Somewhere early on in middle school, the relationship became exclusive. I was a willing enabler after a while, admittedly because you were easy.

I’m not ashamed to admit that, really.

So for the past seven years we’ve met each morning at the kitchen counter; danced our dance with a knife and a few crumbs.

Over 1,200 times, at last count.

But it’s over now; it’s time for me to let you go.

This morning was our last rendezvous by the pantry, the last time we’ll create crumbs together in an attempt to provide brain food to a busy high school kid.

I wish you well.

And while you and I won’t be together anymore, there’s still hope for you.

You might find yourself in a dorm room come September.

First Door on the Right

The basic contents of the room haven’t changed much.

A twin-sized bed, a small nightstand next to it, a dresser, a desk with a lamp.

Fourteen years ago, it was deemed The Big Boy Room and we moved his little-boy things in with great fanfare.

When you are three years old and enamored with the garbage man, the height of awesomeness is to have a room at the front of the house. That way, you are the very first one in the family to hear the garbage man coming around the corner so very early in the morning.

And you get to announce it to the whole house.

Loudly.

The Big Boy Room had brightly-colored cars and trucks driving around the room on the wallpaper border, Legos on the floor at all times, a huge stuffed dinosaur guarding the bed, and a jigsaw puzzle always occupied the desktop. A dream catcher hung from the bedpost, ready to spirit away bad dreams that hound even the biggest of boys.

He’s ready to catch his own dreams now.

This room down the hall is still occupied by the same boy, who seems to have doubled in size in the time he’s lived there.

The wallpaper is long gone, the Legos have been tucked away in bins and stored in the game room, and I haven’t seen the desktop in years.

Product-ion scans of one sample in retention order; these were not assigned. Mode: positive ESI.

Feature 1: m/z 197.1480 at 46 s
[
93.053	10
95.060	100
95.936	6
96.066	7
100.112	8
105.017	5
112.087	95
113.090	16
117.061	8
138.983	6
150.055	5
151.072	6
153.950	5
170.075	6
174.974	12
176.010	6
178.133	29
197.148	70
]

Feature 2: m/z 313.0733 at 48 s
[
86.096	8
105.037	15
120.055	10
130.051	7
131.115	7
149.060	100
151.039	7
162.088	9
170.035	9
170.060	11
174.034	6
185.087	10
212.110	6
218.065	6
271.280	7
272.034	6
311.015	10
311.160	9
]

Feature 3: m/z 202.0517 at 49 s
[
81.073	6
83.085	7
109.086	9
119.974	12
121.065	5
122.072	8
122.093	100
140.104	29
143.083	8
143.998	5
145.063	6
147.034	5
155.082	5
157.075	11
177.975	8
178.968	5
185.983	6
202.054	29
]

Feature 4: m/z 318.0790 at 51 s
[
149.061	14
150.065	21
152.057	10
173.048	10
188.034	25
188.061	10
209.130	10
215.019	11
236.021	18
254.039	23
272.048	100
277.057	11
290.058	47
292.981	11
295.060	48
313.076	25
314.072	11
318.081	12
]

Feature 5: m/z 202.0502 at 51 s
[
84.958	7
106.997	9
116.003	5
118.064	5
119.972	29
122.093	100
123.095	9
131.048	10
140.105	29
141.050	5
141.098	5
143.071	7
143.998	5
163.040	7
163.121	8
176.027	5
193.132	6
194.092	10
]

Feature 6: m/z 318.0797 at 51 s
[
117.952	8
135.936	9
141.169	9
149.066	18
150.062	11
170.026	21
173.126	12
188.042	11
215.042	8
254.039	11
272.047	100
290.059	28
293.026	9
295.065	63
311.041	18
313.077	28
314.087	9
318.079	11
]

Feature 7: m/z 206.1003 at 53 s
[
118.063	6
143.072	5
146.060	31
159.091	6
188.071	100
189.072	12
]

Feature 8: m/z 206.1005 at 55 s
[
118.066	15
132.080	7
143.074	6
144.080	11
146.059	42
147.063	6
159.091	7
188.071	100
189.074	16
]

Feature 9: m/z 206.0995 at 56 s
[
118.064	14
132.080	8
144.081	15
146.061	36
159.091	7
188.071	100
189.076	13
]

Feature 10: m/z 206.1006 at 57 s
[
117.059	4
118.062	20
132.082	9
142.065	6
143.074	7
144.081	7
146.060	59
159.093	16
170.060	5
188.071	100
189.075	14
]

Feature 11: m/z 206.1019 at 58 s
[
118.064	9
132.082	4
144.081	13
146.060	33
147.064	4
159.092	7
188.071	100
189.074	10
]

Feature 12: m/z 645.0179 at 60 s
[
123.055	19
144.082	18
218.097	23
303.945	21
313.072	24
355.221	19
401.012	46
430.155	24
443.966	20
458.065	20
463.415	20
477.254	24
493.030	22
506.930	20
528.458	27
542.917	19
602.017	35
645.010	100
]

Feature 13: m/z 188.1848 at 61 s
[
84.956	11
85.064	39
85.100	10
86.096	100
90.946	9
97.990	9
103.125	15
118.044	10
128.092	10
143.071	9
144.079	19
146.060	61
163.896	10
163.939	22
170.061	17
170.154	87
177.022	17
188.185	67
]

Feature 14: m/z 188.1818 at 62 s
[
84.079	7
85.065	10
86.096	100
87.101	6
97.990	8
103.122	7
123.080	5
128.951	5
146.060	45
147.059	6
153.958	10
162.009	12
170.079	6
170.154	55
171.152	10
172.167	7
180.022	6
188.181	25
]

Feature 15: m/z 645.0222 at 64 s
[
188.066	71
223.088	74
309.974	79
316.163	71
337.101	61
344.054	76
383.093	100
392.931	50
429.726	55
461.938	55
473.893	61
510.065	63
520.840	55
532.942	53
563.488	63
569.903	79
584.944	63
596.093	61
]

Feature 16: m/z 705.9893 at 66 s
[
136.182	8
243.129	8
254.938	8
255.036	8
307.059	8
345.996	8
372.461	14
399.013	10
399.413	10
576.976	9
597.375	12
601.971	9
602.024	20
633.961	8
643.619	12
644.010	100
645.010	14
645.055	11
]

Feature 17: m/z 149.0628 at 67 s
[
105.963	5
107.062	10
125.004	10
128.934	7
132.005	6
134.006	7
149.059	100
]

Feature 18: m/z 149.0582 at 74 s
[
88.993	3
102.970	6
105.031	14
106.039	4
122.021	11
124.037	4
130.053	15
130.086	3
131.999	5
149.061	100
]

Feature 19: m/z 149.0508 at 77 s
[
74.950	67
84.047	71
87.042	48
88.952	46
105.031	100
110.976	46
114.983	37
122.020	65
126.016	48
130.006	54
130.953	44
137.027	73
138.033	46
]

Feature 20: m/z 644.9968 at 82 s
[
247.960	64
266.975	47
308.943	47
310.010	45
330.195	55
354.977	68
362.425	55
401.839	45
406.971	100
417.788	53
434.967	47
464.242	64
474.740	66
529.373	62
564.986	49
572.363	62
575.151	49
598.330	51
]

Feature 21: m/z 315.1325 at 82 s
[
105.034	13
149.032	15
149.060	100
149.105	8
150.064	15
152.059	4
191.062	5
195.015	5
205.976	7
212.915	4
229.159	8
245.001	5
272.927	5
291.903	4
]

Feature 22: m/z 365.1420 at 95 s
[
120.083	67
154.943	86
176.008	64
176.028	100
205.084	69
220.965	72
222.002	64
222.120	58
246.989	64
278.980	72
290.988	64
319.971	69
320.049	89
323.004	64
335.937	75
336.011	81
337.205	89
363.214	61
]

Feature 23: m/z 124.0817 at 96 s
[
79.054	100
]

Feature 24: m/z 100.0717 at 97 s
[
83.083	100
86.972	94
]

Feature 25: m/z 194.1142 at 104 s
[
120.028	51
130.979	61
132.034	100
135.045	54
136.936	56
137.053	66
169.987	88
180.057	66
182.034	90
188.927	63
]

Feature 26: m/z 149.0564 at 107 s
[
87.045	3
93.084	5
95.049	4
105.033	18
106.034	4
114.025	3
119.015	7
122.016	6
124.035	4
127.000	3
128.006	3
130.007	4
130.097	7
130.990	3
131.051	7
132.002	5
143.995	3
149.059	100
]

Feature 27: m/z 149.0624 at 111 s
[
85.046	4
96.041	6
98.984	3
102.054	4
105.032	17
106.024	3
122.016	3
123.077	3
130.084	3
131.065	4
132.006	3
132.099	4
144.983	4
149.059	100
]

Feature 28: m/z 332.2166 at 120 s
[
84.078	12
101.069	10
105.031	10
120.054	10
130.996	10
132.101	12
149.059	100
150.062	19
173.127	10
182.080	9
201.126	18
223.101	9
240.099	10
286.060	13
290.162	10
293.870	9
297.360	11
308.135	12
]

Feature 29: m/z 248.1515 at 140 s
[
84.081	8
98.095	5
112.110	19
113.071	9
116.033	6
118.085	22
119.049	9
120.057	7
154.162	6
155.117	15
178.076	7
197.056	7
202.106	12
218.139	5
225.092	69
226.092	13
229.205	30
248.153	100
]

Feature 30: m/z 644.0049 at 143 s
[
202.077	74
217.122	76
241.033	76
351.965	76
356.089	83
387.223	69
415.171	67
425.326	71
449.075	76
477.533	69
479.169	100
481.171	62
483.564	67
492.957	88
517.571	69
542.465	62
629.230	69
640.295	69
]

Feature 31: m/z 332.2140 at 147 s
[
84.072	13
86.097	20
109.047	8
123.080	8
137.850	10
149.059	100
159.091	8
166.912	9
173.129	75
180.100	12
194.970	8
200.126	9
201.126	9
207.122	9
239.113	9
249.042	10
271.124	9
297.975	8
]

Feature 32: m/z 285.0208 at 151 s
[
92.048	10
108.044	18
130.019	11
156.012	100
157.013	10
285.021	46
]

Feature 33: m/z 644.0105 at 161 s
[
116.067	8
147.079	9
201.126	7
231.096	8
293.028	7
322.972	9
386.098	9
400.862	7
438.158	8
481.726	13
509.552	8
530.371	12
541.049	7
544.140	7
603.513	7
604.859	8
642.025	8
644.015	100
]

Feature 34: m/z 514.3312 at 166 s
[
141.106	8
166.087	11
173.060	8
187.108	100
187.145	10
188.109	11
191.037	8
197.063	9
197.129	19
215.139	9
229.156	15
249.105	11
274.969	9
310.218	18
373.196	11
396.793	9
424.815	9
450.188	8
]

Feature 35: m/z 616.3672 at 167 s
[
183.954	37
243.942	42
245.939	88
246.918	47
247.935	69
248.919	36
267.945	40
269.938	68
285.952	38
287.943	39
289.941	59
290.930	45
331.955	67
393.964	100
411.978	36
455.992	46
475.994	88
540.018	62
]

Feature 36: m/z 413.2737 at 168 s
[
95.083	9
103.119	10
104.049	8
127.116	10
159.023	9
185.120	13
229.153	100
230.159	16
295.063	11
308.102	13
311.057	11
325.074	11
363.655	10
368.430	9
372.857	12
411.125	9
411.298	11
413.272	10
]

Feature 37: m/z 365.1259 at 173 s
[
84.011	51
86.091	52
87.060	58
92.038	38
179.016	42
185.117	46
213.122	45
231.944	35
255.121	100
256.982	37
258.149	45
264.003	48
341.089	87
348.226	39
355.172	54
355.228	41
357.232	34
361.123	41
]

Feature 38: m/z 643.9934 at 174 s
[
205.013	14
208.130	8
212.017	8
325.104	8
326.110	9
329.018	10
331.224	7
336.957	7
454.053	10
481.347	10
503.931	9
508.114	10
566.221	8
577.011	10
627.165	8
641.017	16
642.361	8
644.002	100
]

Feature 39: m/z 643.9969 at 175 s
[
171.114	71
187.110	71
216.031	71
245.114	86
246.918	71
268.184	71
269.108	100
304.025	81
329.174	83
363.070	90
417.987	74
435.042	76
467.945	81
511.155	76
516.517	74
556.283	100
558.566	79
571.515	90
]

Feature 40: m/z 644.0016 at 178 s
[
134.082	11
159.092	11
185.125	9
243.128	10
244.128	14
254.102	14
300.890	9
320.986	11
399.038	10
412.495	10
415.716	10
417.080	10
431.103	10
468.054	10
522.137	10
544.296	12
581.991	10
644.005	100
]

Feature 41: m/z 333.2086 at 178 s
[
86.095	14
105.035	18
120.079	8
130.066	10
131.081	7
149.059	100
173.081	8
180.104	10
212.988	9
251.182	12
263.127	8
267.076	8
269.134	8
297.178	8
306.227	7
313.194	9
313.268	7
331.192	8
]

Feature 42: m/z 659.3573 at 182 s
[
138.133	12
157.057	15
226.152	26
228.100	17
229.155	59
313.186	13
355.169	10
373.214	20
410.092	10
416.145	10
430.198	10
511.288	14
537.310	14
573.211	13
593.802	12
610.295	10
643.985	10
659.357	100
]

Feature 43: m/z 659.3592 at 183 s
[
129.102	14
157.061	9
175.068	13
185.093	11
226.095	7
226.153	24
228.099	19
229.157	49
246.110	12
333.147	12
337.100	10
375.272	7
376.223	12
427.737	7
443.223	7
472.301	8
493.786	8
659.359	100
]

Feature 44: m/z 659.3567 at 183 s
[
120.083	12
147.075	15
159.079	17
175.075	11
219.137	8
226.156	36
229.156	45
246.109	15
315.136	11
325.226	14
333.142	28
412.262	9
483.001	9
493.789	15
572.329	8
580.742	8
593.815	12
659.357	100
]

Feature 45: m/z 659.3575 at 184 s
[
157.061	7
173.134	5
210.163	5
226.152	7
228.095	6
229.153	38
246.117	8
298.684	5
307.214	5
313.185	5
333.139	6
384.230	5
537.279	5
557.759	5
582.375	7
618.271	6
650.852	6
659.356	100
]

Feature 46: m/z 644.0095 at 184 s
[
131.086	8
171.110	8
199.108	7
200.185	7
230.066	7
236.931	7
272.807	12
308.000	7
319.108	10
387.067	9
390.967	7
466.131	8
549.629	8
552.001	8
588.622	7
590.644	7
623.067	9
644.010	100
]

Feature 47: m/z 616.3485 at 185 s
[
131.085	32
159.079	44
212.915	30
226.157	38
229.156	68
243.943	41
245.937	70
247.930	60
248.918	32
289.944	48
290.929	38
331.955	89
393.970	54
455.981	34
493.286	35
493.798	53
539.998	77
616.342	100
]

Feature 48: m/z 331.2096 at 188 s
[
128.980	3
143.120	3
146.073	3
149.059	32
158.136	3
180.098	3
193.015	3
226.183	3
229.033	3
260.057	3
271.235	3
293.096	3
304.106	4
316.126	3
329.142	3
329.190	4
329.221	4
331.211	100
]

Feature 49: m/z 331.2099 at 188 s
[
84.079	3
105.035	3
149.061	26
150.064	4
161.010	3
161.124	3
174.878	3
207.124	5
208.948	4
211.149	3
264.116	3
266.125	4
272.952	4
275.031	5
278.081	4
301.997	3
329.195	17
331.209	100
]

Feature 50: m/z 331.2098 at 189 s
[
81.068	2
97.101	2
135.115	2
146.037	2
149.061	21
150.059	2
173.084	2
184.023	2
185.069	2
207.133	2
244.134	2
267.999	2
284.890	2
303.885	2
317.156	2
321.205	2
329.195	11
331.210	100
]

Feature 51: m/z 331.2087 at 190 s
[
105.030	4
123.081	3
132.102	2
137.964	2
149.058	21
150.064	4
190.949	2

Even the garbage man is no longer a source of excitement, but rather someone to grumble at when he comes too early in the morning and disrupts the groggy sleep of a teenager.

There are piles of socks that don’t quite make it to the hamper, posters of bands I can barely stand to listen to, and movie ticket stubs taped to the mirror next to prom pictures and photos of a hero.

Still Big Boy stuff, I suppose.

But the boy that occupies this room? He’s not in there all the time anymore.

He has his driver’s license, his friends, things to do and places to be.

He’s moving on, that Big Boy.

Come September, he’s moving to another Big Boy room in the dorms, with other Big Boys (and girls). He’ll have a mini-fridge, empty pizza boxes, crazy posters, a lava lamp, and a pile of socks that won’t quite make it to the laundry bag.

If he’s unlucky enough to be near the dumpsters, he may even be able to grumble at the garbage man.

And even though the room down the hall will be unoccupied soon, I have a feeling I’ll still find a reason here and there to open the door.

Who knows what memory I’ll see when I peek inside.

They’re all in there still; some buried deeper than others.

Or maybe just buried in socks.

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I am honored to be a featured blogger over at Mamapedia today! I would love for you to stop over there for a moment and read my post Mother of the Year: Before Kids, about what an awesome mom I thought I was. Until I tried it.